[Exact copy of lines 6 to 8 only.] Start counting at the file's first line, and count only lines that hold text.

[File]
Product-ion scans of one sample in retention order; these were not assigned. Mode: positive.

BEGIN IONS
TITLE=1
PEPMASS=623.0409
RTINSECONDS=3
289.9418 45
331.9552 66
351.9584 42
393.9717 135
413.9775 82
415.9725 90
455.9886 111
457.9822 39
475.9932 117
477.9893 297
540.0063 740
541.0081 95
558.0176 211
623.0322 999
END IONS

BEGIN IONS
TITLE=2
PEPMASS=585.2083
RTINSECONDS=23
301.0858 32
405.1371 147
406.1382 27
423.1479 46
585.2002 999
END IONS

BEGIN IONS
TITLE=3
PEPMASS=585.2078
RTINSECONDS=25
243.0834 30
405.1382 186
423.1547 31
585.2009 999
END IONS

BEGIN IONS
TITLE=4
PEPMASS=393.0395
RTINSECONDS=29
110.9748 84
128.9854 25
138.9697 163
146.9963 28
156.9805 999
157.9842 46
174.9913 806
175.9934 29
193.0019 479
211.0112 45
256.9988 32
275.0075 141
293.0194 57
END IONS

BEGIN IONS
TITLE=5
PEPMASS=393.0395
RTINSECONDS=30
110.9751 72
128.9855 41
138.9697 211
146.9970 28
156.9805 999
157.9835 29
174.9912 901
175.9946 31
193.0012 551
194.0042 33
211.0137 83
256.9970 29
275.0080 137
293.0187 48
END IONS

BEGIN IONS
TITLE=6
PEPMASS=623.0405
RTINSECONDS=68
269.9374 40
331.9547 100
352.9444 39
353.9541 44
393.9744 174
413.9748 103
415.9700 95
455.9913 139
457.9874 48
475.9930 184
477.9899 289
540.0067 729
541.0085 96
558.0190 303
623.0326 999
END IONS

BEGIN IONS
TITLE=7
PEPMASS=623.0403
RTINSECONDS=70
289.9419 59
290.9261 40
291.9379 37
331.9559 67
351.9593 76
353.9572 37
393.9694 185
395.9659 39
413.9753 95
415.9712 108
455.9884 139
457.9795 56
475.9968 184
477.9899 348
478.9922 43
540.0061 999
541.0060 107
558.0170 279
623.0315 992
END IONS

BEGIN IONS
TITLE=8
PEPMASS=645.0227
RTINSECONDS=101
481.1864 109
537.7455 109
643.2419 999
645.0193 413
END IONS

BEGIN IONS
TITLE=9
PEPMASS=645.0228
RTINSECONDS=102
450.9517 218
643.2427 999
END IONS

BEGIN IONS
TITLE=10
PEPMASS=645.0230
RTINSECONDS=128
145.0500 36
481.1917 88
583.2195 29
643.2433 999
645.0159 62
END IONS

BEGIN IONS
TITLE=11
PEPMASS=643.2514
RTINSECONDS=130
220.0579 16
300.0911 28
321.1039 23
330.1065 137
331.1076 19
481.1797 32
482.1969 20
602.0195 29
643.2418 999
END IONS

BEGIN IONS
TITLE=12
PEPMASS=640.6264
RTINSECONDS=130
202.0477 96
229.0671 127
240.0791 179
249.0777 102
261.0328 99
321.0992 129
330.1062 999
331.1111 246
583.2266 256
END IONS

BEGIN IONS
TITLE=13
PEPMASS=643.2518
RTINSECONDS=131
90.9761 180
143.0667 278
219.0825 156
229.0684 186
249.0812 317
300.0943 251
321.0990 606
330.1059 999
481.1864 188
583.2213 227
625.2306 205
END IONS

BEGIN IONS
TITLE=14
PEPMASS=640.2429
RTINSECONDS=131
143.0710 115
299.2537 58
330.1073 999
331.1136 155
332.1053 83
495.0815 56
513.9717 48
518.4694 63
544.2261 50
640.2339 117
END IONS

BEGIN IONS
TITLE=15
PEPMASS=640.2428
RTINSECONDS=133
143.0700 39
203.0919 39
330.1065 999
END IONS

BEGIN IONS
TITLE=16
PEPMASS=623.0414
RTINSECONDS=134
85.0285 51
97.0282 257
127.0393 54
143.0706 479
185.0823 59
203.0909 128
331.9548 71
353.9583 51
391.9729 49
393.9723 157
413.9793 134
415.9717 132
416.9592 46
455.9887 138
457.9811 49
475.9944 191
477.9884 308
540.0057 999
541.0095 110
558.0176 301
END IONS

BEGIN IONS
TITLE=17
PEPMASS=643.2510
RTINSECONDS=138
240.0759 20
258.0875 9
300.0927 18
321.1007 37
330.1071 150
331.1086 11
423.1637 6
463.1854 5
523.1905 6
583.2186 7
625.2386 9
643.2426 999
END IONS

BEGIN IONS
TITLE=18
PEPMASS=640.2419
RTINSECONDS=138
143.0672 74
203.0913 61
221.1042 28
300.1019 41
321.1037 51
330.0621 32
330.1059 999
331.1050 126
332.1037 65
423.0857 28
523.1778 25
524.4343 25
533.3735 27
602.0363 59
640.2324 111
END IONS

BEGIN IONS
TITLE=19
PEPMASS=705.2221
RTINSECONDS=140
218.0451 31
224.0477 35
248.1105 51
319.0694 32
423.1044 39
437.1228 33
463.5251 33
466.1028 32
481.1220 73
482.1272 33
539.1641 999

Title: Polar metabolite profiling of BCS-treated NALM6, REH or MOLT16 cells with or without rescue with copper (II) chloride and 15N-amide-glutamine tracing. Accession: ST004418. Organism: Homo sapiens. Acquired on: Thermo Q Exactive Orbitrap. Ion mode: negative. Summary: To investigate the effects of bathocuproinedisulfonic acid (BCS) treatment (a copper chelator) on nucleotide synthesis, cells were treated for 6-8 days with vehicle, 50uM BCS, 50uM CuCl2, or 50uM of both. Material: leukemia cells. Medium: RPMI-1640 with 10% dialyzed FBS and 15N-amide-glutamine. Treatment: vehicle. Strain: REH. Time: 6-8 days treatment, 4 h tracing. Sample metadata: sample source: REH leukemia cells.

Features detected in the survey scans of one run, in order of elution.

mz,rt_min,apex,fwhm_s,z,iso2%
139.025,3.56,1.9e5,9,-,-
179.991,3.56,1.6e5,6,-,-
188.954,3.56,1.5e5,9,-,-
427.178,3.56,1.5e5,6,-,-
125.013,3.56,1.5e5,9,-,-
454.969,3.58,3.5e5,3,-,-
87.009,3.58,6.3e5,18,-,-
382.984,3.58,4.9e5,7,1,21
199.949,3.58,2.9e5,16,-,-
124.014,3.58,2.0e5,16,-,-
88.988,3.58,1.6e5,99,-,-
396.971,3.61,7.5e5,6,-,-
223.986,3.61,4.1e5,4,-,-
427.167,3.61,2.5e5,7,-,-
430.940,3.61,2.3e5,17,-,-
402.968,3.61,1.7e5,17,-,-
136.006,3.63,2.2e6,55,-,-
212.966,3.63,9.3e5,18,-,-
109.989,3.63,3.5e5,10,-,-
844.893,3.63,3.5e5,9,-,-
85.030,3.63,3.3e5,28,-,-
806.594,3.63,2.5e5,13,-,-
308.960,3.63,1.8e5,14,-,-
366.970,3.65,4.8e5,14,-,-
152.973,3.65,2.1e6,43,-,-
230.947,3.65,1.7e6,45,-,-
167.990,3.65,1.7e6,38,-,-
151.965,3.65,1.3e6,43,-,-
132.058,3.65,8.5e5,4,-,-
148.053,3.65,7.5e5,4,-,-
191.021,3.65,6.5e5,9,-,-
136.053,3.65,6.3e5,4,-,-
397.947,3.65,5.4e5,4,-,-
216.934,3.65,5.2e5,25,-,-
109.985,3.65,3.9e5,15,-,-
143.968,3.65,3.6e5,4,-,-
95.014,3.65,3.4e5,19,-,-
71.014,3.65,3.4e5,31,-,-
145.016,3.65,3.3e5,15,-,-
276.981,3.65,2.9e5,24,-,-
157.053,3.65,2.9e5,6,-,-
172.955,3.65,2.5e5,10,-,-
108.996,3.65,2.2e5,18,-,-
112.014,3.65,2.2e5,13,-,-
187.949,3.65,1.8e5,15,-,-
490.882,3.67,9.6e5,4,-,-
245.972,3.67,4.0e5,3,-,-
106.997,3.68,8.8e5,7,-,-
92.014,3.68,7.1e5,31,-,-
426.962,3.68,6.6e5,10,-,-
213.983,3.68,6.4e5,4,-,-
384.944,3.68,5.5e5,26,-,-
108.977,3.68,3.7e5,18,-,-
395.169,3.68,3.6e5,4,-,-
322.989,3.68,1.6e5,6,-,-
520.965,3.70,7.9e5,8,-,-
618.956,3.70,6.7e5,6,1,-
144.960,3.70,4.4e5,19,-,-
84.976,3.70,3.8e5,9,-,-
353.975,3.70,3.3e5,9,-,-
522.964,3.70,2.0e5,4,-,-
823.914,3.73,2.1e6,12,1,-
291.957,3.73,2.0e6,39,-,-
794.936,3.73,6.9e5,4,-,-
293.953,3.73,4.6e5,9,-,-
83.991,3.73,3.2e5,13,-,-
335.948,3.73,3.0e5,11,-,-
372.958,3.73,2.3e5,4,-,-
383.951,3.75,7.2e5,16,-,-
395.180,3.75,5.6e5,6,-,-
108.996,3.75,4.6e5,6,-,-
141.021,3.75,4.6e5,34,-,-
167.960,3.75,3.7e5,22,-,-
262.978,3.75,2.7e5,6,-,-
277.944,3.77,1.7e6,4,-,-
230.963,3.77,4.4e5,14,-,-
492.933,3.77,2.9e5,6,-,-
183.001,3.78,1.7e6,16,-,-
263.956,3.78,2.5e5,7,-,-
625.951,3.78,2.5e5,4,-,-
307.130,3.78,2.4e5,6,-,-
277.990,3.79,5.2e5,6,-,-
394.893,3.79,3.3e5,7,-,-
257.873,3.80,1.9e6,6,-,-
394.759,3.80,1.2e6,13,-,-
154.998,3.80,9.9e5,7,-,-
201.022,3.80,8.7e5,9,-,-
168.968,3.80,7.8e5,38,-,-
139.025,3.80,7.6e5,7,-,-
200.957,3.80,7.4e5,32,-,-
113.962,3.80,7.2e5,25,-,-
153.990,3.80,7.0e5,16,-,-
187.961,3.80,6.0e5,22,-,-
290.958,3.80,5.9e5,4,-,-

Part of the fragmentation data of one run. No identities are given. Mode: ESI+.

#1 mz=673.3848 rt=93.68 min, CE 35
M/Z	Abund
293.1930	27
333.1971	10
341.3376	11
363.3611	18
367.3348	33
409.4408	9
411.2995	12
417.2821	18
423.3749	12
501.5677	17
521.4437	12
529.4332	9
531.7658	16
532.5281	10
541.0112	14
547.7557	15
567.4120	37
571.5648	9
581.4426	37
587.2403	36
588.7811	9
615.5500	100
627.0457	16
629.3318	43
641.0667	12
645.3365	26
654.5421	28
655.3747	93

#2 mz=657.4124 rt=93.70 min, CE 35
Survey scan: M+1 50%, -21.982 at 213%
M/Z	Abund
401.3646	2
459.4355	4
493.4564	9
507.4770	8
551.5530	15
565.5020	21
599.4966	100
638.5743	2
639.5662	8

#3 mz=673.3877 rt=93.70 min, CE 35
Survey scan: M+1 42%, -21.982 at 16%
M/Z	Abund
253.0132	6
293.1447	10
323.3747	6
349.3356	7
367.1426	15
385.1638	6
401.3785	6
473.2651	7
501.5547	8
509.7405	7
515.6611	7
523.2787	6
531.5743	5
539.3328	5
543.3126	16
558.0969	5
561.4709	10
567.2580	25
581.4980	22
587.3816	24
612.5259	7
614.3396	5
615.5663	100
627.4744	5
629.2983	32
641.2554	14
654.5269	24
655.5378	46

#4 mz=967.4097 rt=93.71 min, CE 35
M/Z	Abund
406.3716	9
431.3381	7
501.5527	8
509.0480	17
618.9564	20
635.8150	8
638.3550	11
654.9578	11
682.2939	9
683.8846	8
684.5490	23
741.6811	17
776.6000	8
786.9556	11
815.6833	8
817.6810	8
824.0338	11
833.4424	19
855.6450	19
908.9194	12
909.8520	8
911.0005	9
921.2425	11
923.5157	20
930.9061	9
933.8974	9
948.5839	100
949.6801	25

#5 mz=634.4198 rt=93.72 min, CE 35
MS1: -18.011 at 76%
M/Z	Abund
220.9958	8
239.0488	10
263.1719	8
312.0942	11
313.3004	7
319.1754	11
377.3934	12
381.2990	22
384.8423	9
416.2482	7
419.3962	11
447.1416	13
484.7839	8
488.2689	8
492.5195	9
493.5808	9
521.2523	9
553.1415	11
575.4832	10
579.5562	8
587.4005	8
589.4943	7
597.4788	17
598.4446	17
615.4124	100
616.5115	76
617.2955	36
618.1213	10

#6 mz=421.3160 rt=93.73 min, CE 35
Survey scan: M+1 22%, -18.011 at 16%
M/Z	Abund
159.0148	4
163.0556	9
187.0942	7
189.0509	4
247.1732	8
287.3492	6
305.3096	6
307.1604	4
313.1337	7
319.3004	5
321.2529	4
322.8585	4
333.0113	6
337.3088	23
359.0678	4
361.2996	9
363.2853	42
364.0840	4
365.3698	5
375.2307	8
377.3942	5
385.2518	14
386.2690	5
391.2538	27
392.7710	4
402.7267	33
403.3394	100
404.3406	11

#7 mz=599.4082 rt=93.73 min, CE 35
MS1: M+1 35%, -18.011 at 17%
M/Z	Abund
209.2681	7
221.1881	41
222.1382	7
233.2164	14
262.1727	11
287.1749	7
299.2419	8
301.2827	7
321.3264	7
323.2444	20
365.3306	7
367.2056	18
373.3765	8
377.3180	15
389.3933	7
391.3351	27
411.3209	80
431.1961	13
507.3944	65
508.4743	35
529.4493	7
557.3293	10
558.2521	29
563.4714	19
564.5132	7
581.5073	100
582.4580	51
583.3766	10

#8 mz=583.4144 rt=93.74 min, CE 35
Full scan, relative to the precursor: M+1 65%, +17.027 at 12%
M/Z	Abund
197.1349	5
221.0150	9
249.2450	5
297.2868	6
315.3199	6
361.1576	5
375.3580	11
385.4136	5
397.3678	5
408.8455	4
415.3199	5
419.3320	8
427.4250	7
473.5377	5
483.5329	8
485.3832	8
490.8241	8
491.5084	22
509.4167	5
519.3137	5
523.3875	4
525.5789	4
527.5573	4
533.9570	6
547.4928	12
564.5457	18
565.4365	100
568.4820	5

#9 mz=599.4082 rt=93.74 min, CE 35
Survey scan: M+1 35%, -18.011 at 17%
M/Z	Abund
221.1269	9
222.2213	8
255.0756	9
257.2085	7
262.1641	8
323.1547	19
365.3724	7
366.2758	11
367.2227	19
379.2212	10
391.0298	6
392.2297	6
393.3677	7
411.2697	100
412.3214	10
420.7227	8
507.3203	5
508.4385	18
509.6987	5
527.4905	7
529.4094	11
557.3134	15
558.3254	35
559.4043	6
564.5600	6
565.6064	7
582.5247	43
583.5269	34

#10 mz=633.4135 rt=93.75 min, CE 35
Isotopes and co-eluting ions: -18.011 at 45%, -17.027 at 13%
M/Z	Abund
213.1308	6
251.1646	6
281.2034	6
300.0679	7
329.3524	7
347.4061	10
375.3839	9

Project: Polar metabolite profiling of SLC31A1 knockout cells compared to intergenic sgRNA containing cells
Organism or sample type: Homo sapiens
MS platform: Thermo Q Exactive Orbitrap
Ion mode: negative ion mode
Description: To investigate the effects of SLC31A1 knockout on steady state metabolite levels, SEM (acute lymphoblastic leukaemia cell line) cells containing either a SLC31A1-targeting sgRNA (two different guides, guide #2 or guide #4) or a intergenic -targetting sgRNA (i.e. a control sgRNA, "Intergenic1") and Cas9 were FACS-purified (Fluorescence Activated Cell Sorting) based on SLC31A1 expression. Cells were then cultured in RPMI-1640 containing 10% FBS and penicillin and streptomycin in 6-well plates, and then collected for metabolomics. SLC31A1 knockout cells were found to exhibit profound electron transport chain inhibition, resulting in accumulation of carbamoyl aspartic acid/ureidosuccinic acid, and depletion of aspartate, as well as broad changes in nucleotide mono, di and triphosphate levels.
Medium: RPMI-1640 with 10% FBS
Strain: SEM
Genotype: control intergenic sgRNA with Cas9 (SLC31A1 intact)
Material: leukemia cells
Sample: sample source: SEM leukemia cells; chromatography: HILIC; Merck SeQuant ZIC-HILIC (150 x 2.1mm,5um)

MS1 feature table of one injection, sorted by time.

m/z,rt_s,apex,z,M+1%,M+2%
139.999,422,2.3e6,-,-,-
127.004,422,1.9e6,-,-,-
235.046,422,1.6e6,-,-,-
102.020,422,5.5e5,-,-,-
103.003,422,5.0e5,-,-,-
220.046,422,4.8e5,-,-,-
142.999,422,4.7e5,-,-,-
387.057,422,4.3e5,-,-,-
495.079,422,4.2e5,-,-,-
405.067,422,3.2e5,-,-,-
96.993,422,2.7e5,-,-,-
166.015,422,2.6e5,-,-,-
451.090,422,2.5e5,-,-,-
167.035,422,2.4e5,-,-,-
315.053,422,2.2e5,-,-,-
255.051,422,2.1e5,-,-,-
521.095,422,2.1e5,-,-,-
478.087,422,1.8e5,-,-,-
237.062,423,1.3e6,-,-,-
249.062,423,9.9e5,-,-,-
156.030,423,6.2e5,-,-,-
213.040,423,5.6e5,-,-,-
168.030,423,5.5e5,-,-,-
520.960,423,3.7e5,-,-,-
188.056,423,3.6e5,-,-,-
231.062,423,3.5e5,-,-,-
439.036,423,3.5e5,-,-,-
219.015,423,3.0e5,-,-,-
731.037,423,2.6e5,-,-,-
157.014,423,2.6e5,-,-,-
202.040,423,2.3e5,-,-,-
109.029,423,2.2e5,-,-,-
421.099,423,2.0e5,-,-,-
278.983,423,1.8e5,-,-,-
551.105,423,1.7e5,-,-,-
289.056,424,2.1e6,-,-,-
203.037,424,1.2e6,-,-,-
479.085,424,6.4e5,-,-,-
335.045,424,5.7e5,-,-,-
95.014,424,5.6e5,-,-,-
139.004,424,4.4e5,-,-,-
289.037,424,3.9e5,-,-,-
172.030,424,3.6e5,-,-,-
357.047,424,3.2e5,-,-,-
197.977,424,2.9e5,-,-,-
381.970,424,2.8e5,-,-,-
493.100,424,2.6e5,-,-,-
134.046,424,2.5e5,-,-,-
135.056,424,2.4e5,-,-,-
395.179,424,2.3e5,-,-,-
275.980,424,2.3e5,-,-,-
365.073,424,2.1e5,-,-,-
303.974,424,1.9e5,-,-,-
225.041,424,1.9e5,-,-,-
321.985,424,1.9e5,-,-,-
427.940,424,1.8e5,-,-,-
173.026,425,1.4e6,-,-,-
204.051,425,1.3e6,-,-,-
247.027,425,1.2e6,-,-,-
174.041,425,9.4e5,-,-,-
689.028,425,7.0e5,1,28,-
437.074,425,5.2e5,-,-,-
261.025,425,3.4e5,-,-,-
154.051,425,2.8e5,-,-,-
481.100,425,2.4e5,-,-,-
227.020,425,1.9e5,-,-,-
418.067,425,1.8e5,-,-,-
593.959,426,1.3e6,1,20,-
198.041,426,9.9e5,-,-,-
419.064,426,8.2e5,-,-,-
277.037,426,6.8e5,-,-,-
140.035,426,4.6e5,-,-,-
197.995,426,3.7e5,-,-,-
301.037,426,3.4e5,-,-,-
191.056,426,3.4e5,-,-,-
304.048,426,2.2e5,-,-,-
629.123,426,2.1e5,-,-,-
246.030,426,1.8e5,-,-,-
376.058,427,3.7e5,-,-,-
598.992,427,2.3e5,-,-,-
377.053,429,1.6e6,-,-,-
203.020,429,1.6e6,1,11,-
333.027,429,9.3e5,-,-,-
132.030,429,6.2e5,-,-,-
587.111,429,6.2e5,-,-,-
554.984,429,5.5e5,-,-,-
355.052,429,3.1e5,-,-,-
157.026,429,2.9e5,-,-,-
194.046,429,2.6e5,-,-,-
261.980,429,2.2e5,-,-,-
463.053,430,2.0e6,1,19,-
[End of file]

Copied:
289.9418 45
331.9552 66
351.9584 42